Biomarkers are important in the decision to use a PARP inhibitor. In the PRIMA and ATHENA trials, PARP inhibitors worked in all-comers. However, they work better in patients with BRCA mutations, and they work a little less well in patients with non–BRCA-mutated HRD-positive tumors. [HRD-positive tumors] can be either BRCA-mutatedor non–BRCA-mutated. PARP inhibitors can also work in the HRD-negative population.

[You may want to use PARP inhibitors] regardless of the biomarkers. However, this is a shared decision among the patient, her family, and the provider. The level at which you recommend a PARP inhibitor depends on the molecular signature. If a patient has HRD-negative disease, this treatment might work and be good for them. [You should mention that] it doesn’t work in everyone and list the adverse effects [AEs] to allow the patient can make the right decision for herself.

Conversely, you may [tell a patient that since they] have a BRCA mutation, PARP inhibitors can transform their outcome. [However], when you tell her the AEs, she may say she doesn’t want those. [She will make the right decision for herself as an individual. However, recommending PARP inhibitors is important] because to not use a PARP inhibitor in a patient with a BRCA mutation [increases the danger of the] ovarian cancer.

Even in patients with non–BRCA-mutated HRD-positive tumors, PARP inhibitors have become the standard of care. If a patient doesn’t want to have PARP inhibitors, [help her understand the benefits of this treatment so she can make an informed decision].

What other resources can physicians use to enhance their genetic testing processes?

As biomarker testing has evolved in ovarian cancer, we have a good understanding of HRD tests, although it’s not perfect. We also need to get functional tests and liquid tests, so we don’t need to analyze the tumor. We’re efficient, and we do a good job with germline testing.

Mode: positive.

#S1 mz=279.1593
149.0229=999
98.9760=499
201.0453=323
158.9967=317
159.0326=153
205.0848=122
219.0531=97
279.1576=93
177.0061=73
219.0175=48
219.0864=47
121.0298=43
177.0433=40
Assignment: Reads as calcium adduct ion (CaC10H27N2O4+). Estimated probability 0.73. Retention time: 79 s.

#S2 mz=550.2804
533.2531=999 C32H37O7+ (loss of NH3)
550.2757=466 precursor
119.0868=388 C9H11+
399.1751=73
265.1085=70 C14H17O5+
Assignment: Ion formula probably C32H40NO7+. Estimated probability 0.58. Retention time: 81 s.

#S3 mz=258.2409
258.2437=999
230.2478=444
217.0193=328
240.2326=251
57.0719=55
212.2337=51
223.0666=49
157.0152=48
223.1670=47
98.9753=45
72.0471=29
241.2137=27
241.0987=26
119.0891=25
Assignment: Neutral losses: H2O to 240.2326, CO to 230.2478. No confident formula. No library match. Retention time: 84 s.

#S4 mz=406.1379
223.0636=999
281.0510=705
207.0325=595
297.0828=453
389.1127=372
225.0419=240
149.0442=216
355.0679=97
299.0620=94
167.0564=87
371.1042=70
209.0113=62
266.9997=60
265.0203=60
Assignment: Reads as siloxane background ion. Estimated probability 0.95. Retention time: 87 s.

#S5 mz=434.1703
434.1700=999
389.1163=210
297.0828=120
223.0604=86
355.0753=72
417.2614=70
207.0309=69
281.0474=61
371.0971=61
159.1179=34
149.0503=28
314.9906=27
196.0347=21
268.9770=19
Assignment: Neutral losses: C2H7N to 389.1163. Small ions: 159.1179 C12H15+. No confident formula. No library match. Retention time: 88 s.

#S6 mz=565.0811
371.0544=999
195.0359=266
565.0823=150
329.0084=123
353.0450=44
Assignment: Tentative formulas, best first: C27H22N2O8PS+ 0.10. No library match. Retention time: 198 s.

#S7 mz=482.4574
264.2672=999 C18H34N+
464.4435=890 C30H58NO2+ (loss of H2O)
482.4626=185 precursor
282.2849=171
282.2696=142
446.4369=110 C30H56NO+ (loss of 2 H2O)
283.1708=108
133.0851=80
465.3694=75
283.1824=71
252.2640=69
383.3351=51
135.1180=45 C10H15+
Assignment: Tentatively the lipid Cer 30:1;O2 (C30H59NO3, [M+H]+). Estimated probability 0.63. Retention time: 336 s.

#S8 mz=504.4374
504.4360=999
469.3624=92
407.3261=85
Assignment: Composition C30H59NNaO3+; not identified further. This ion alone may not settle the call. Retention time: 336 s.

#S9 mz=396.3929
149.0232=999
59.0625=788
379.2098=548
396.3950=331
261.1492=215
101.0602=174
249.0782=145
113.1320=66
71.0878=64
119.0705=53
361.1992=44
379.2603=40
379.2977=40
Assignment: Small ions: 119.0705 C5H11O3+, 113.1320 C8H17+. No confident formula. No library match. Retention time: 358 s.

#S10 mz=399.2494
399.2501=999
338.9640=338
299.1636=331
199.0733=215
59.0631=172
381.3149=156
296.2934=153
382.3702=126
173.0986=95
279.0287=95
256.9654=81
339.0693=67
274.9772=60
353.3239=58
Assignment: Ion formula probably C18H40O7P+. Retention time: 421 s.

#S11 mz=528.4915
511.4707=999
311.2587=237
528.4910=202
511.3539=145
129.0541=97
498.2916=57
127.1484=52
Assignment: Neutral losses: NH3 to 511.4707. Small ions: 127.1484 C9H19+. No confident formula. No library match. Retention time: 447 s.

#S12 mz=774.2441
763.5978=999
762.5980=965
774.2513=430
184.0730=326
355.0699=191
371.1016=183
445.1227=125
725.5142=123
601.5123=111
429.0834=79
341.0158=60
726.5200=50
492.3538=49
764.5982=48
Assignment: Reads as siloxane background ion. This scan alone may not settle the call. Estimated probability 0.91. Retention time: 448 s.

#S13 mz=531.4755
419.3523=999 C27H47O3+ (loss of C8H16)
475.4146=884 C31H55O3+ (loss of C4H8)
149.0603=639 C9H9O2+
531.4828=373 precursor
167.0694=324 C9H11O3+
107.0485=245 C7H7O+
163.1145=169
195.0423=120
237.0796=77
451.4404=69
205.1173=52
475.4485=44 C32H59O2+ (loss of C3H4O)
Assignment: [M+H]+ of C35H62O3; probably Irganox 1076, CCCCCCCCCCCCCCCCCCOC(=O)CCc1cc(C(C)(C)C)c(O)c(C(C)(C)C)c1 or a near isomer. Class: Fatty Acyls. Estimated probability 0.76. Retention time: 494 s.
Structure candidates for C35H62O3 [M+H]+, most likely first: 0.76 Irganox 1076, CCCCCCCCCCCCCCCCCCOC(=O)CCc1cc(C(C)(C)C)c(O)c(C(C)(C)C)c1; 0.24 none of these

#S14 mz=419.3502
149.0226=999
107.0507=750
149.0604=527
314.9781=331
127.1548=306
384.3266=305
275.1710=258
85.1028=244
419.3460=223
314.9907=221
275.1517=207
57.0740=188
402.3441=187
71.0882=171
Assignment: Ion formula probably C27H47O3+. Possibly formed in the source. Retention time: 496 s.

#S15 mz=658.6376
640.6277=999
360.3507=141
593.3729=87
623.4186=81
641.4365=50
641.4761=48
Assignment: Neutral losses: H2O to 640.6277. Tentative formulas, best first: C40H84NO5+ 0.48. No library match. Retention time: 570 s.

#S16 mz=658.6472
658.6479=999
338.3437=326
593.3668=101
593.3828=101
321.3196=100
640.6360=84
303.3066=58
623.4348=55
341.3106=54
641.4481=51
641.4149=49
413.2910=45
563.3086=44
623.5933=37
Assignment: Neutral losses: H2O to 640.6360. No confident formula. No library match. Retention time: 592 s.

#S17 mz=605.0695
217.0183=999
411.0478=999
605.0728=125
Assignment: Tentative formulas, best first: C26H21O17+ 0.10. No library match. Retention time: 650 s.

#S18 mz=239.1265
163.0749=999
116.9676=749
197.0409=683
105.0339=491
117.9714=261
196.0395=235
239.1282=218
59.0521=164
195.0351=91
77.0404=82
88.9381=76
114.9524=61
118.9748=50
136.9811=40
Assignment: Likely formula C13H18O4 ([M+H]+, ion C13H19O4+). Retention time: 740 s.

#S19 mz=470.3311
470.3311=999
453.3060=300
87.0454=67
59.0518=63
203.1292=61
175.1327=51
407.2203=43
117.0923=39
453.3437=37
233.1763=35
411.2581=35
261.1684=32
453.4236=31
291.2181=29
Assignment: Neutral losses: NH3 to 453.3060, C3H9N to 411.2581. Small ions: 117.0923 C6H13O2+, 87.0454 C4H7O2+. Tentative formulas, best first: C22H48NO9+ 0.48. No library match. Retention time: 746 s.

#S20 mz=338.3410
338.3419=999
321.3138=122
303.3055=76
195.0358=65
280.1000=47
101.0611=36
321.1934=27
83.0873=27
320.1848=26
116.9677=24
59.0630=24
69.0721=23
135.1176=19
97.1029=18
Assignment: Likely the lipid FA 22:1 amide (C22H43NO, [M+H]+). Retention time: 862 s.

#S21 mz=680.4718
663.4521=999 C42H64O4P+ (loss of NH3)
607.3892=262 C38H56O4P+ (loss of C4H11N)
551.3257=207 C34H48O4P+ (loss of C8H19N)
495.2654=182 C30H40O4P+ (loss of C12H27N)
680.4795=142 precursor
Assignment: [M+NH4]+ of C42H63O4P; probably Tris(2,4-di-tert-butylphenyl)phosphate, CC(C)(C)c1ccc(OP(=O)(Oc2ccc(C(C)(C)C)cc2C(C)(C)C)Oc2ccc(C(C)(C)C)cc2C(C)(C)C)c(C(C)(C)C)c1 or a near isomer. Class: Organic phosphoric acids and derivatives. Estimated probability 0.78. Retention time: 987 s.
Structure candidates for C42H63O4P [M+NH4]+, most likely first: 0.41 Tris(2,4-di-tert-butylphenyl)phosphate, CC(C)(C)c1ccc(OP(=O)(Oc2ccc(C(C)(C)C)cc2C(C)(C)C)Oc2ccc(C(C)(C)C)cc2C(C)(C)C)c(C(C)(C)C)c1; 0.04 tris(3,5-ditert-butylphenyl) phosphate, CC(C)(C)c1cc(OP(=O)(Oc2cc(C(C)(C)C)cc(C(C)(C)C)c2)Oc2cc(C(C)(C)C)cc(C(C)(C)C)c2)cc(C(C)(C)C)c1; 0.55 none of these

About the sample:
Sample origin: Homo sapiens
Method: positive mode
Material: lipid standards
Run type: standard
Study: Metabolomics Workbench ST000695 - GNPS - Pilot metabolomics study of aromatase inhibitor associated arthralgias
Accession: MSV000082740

However, the next evolution in biomarker testing will be the targets for ADCs. Today, patients need to give their signed consent because these are research medications. They get excited [at the idea of a potential treatment], but then there’s disappointment if they don’t have the biomarker.

However, once these ADCs get approved, the biomarkers, such as folate receptor alpha, will automatically be tested. Every time you send a tumor to a lab, you’ll get the report back, and it’ll give you the HRD score, the IHC, and the ADC target. [This will mitigate patient disappointment, as you’ll be more aware of which treatments are good for which patients.] If a patient [has a disease type] where platinum-based chemotherapy is not an option, you can profile their tumor and tell them if they have a target for a certain ADC that can shrink their tumor, and is tolerable, accessible, and FDA approved. And then you can roll. That is the evolution. We already do genomics, we already do IHC, but we need to focus on ADC targets.

The beauty of Myriad Genetics is that they can do comprehensive germline and tissue testing, which improves the workflow. You don’t have to send the blood to one lab and the tumor to another lab, fill out several forms, get different authorizations, and so on. The Myriad Genetics Precise Oncology Solutions, MyRisk, and MyChoice all together in 1 platform is an efficient model. We’re all trying to be as efficient and cost-effective as possible in our practices.